Does Google actually have a reputation for excellence? Apart from their search engine and maybe Google Maps, is anything they make "excellent"? Does anything excel; is anything groundbreaking and complete in utility and quality? I remember when a lot of their releases stayed in extended-Beta, which is code for "it's free, it's out there so use it at your own peril". I find a lot of their stuff nifty, and I think they head in interesting new directions, but they seem to be always short of excellence. Personally I think that they have gained years worth of kudos - and, by extension, a reputation for excellence - by creating a great search engine (not to mention the big plus of not being Microsoft) and are spending it.

      • by KnownIssues (1612961) on Monday September 21, 2009 @10:33AM (#29491199)

        Apart from their search engine and maybe Google Maps, is anything they make "excellent"?

        I have to say, I'm really glad to hear someone share this opinion. I've been a long time "fanboy" of Google, seldom questioning any of their choices (while finding all manner of things to be critical of with Microsoft, Apple, and *nix/open-source). On reflexion after reading this, I've come to realize something: Google is what would result from my IQ being doubled and a thousand clones made from me. They find some problem-space, develop something with really cool potential, get bored when it comes to refining the product and making it viable, then find some shiny new problem to work on. It's like they're grad students getting paid by a commercial entity to do research.

        • (while finding all manner of things to be critical of with Microsoft, Apple, and *nix/open-source)

          Don't sweat it, that's just the usual slashdot compartmentalization going on. When it comes to Google, anything they do in relation to MS or Apple is good thing, anything else they do with privacy, it is a bad thing. Nevermind that Google's "rejected" voice app substitutes itself for the native one that comes with the iphone, and thus could almost be considered malware for the iphone and by admitting it to

  • They must be kidding (Score:5, Informative)

    by trifish (826353) on Monday September 21, 2009 @05:46AM (#29488937)

    While the glitch itself was minor and was fixed in a few days

    Pardon my ignorance, the glitch was minor?

    What?

    The fact that emails contain back-mailed passwords to many kinds of online services, including those involving payments (which is stupid practice, but the online service providers do it anyway, they send you the password when you sign up)...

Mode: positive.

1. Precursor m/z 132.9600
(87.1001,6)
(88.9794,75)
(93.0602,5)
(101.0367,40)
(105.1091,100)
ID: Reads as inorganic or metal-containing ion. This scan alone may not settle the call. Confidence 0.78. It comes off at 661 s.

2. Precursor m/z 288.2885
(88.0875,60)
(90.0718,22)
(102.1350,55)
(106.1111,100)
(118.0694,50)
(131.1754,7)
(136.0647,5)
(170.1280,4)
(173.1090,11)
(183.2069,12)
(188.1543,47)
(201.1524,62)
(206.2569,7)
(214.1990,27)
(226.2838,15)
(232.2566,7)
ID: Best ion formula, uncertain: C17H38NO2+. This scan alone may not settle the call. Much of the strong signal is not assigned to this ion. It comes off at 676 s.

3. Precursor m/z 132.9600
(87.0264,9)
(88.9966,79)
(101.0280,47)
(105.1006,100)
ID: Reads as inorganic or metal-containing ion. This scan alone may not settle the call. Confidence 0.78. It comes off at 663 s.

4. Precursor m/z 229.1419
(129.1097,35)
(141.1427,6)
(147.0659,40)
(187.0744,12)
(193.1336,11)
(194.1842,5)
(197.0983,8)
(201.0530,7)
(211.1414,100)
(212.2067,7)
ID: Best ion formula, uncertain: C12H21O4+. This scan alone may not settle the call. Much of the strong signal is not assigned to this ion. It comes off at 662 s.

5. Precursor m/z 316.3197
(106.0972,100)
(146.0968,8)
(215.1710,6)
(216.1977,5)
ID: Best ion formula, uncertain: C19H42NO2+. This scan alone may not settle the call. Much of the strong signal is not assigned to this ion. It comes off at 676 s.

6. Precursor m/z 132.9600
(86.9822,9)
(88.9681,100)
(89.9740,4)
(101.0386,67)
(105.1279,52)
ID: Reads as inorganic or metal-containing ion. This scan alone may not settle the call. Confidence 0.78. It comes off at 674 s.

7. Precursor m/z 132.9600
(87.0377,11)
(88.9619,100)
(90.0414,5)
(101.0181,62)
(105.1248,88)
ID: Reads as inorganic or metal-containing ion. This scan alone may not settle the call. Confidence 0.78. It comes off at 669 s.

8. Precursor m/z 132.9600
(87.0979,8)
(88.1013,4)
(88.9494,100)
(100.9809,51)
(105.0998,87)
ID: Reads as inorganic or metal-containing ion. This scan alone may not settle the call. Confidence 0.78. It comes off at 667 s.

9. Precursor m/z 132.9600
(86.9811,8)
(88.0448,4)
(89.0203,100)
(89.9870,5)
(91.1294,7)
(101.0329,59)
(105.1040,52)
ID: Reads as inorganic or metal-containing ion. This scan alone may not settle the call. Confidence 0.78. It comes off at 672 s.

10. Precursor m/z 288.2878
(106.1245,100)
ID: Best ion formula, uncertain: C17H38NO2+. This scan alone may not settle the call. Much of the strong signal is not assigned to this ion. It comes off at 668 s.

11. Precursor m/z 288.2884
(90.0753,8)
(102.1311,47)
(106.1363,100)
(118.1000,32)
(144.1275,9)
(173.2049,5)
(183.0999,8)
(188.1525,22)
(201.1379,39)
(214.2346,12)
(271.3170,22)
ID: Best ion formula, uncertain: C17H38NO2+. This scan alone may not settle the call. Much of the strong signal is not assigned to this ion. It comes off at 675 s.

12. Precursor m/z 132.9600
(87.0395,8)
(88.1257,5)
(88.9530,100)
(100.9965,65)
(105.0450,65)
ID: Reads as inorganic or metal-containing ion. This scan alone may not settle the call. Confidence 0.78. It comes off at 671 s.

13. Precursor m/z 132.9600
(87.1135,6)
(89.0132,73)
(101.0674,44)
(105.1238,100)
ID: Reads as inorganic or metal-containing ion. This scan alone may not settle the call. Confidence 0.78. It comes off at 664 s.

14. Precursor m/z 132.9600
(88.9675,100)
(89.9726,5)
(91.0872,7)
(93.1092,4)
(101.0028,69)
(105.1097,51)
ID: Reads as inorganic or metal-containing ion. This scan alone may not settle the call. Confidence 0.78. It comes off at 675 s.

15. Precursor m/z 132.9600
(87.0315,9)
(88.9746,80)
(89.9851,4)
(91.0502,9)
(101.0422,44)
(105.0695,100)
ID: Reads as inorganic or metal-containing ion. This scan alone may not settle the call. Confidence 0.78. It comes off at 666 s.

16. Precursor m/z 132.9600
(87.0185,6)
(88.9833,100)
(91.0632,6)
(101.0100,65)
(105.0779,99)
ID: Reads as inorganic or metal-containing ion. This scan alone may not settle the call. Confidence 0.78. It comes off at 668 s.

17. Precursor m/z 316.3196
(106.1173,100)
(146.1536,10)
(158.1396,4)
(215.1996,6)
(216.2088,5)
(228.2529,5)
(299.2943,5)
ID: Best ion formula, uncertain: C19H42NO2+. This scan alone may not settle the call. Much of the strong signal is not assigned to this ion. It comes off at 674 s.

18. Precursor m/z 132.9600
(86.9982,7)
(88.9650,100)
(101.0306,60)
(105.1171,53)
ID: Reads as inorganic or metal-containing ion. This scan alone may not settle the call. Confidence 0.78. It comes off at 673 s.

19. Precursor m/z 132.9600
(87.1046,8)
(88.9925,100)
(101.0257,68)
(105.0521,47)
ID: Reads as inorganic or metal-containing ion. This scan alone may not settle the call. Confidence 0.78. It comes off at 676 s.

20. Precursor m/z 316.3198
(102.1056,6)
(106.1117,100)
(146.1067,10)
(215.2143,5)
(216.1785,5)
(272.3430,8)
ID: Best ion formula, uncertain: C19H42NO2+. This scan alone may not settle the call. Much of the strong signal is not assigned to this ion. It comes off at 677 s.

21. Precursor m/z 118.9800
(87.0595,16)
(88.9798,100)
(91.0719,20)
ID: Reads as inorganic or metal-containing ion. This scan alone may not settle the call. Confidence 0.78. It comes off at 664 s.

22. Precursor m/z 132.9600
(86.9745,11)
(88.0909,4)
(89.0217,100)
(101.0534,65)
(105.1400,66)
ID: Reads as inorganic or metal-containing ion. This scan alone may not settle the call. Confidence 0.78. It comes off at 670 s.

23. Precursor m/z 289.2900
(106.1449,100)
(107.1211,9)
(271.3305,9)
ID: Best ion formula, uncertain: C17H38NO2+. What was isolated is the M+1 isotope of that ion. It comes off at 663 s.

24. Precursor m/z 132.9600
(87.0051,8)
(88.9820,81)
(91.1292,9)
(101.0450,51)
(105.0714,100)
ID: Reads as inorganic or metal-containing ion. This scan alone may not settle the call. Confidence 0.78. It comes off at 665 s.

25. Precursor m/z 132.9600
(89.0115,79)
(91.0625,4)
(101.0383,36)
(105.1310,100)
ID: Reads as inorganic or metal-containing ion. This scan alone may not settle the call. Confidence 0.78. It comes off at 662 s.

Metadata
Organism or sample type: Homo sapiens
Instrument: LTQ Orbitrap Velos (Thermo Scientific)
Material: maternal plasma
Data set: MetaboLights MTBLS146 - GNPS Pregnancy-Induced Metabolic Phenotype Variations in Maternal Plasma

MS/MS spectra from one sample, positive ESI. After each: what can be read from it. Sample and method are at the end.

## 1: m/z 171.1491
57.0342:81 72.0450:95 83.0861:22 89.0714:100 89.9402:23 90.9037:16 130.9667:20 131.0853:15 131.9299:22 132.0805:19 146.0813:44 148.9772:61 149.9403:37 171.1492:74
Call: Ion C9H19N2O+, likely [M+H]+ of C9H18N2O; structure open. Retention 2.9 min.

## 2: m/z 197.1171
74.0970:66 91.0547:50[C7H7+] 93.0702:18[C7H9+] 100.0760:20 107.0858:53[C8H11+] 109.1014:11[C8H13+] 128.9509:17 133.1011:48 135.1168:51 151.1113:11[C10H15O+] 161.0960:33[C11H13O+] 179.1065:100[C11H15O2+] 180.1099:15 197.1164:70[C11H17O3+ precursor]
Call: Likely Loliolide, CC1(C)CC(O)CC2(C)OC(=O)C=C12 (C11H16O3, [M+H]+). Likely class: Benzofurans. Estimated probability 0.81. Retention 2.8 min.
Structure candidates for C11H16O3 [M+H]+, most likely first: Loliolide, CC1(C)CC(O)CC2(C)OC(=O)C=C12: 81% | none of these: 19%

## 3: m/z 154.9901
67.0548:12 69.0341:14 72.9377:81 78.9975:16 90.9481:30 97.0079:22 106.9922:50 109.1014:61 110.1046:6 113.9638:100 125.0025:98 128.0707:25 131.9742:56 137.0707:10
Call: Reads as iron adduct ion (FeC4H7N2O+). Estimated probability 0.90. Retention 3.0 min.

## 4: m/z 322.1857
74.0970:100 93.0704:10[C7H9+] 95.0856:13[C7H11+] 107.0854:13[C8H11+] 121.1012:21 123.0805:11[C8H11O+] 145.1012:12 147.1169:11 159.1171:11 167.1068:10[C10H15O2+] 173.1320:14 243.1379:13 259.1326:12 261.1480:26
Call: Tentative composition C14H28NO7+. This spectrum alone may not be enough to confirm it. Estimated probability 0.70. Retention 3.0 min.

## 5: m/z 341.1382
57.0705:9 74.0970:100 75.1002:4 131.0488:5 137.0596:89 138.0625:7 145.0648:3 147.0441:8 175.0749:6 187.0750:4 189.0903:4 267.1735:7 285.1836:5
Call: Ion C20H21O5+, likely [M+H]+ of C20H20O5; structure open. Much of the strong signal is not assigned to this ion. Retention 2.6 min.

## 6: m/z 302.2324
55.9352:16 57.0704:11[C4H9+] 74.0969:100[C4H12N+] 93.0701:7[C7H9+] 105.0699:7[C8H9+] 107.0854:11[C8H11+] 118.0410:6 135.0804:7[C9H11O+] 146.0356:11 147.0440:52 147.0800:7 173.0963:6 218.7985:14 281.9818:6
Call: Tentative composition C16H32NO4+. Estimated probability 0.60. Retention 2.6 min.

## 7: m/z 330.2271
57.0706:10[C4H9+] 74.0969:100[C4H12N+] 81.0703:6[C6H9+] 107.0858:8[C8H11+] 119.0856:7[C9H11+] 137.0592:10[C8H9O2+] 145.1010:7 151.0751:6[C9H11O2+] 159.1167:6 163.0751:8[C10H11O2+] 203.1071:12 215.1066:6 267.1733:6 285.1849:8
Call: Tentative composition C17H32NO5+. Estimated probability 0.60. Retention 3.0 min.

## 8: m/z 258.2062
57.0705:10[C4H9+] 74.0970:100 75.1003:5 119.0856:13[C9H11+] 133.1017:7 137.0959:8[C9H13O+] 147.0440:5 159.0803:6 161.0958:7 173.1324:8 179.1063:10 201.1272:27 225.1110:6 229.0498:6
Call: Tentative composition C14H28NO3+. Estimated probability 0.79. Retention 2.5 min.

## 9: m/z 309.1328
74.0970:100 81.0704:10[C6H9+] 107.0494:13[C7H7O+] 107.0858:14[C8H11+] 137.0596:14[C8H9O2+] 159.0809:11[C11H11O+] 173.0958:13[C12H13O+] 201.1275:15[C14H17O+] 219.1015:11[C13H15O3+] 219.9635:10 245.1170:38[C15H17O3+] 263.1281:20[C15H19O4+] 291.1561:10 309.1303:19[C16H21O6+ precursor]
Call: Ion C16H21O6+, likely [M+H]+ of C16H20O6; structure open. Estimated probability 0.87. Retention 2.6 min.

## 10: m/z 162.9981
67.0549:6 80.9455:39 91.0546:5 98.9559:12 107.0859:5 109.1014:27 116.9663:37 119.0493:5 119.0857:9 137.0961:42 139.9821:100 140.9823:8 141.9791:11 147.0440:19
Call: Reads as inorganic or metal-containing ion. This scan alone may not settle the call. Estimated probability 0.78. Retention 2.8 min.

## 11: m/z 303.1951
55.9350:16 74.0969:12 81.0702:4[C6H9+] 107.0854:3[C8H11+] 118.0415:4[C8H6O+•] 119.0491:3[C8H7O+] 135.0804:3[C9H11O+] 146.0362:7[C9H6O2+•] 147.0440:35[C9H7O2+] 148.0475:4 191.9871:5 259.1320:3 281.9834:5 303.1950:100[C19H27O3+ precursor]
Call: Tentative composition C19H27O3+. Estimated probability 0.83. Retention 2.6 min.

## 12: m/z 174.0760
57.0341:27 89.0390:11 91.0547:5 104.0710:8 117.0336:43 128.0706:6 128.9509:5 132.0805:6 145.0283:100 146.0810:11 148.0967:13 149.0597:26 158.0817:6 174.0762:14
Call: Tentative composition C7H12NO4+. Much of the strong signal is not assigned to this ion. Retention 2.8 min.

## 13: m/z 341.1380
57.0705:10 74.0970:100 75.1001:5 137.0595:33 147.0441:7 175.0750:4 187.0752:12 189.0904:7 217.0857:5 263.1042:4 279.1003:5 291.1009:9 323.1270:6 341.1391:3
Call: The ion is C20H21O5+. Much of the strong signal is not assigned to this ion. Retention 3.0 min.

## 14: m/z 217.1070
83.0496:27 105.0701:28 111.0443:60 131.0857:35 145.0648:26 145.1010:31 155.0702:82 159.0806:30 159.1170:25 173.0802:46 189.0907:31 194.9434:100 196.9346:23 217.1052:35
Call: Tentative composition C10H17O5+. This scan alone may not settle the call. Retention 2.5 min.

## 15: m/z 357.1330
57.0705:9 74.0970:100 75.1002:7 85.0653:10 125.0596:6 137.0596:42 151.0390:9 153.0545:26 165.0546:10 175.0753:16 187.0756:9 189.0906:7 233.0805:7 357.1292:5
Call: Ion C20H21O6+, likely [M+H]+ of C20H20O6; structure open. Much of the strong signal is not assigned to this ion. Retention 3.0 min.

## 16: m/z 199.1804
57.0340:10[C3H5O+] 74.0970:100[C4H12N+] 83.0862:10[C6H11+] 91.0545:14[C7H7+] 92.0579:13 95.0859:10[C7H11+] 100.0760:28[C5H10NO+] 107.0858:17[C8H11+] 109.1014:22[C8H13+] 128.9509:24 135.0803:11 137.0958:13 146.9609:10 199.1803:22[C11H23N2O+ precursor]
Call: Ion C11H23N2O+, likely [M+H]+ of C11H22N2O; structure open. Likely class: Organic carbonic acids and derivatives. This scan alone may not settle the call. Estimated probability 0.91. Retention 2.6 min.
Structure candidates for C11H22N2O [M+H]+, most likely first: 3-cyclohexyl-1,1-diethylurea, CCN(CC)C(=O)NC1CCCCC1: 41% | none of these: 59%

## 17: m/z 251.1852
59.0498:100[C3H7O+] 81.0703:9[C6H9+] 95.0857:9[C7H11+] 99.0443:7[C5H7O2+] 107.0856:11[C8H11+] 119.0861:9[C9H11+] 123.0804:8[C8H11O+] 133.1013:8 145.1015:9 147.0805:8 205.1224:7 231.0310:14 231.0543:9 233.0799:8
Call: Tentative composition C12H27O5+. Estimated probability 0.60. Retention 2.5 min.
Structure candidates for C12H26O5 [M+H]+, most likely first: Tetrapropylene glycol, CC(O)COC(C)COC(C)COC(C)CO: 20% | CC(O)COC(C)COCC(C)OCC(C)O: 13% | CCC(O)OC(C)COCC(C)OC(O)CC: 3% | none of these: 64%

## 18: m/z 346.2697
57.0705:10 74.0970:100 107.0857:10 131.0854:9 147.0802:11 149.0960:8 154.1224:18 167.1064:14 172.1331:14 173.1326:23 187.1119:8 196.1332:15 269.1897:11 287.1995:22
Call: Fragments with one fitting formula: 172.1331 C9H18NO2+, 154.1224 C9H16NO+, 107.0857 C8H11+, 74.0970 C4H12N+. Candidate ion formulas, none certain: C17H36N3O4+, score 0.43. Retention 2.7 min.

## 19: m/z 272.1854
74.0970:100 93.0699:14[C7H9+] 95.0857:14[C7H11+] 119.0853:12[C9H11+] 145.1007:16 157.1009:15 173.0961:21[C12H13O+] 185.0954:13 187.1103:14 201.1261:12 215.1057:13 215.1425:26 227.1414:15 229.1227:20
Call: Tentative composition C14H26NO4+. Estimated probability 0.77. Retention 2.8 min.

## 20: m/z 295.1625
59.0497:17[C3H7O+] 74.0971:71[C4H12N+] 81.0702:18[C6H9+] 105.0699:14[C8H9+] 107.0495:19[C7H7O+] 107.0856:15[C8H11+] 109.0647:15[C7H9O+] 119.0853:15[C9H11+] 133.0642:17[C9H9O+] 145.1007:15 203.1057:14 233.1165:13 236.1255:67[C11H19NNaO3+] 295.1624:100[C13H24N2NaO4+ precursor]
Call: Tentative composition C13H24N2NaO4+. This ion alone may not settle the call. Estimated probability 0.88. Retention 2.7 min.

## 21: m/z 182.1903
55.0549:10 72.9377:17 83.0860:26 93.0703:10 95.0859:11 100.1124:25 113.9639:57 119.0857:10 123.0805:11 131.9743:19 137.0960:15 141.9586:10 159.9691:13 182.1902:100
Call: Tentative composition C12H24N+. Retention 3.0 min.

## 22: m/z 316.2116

The fact that I can reset your password to any third-party online service account where I know that you use it and that you associated it with this email account...

    Still minor glitch? Reading others emails? Really? I or TFA must be missing something.

    • by Anarchduke (1551707) on Monday September 21, 2009 @06:50AM (#29489161)
      Small glitch, as in 22 out of 200 students affected on a data migration to Google's free service.

      The glitch itself wasn't fixed for three days, true. However, the glitch occurred on Friday, and the CIS department notified Google of the issue Saturday. Prior to the fix on Tuesday, Google had disabled the accounts. The article also states that during this 24 to 48 hour windows before Google shut down the accounts, the CIS had sent out emails to the students and waited for their replies. I don't know how fast you expect students to reply to an email sent out over the weekend, but I am guessing that those emails didn't get back to the CIS department immediately. Let's give it 12 hours.

      So, a free service responds to your problem and disables the accounts within 24 to 36 hours, then fixes the problem 18 - 36 hours later. All the while this same service is responding to similar glitches at ten other institutions, with no word on how large those universities were.

      Overall, I'd say that is a pretty fair turnaround, all things considered.


      By the way, the author of the article, Sarah Perez [sarahintampa.com], seems like a fairly Microsoft-centric person, considering her personal website. So the guess by miffo [slashdot.org] doesn't seem that far off.

      Consider the article itself

      Friday, September 11th, a couple of students notified Brown's Computing and Information Services department (CIS) that they were able to read emails belonging to other students. The CIS department contacted Google on the following dayand sent out an email to the 200 students whose mailboxes were in transition

      then she says:

      That means that the students had access to each other's email accounts for three solid days (Saturday, Sunday, Monday) as well as parts of Friday and Tuesday before the accounts were suspended by Google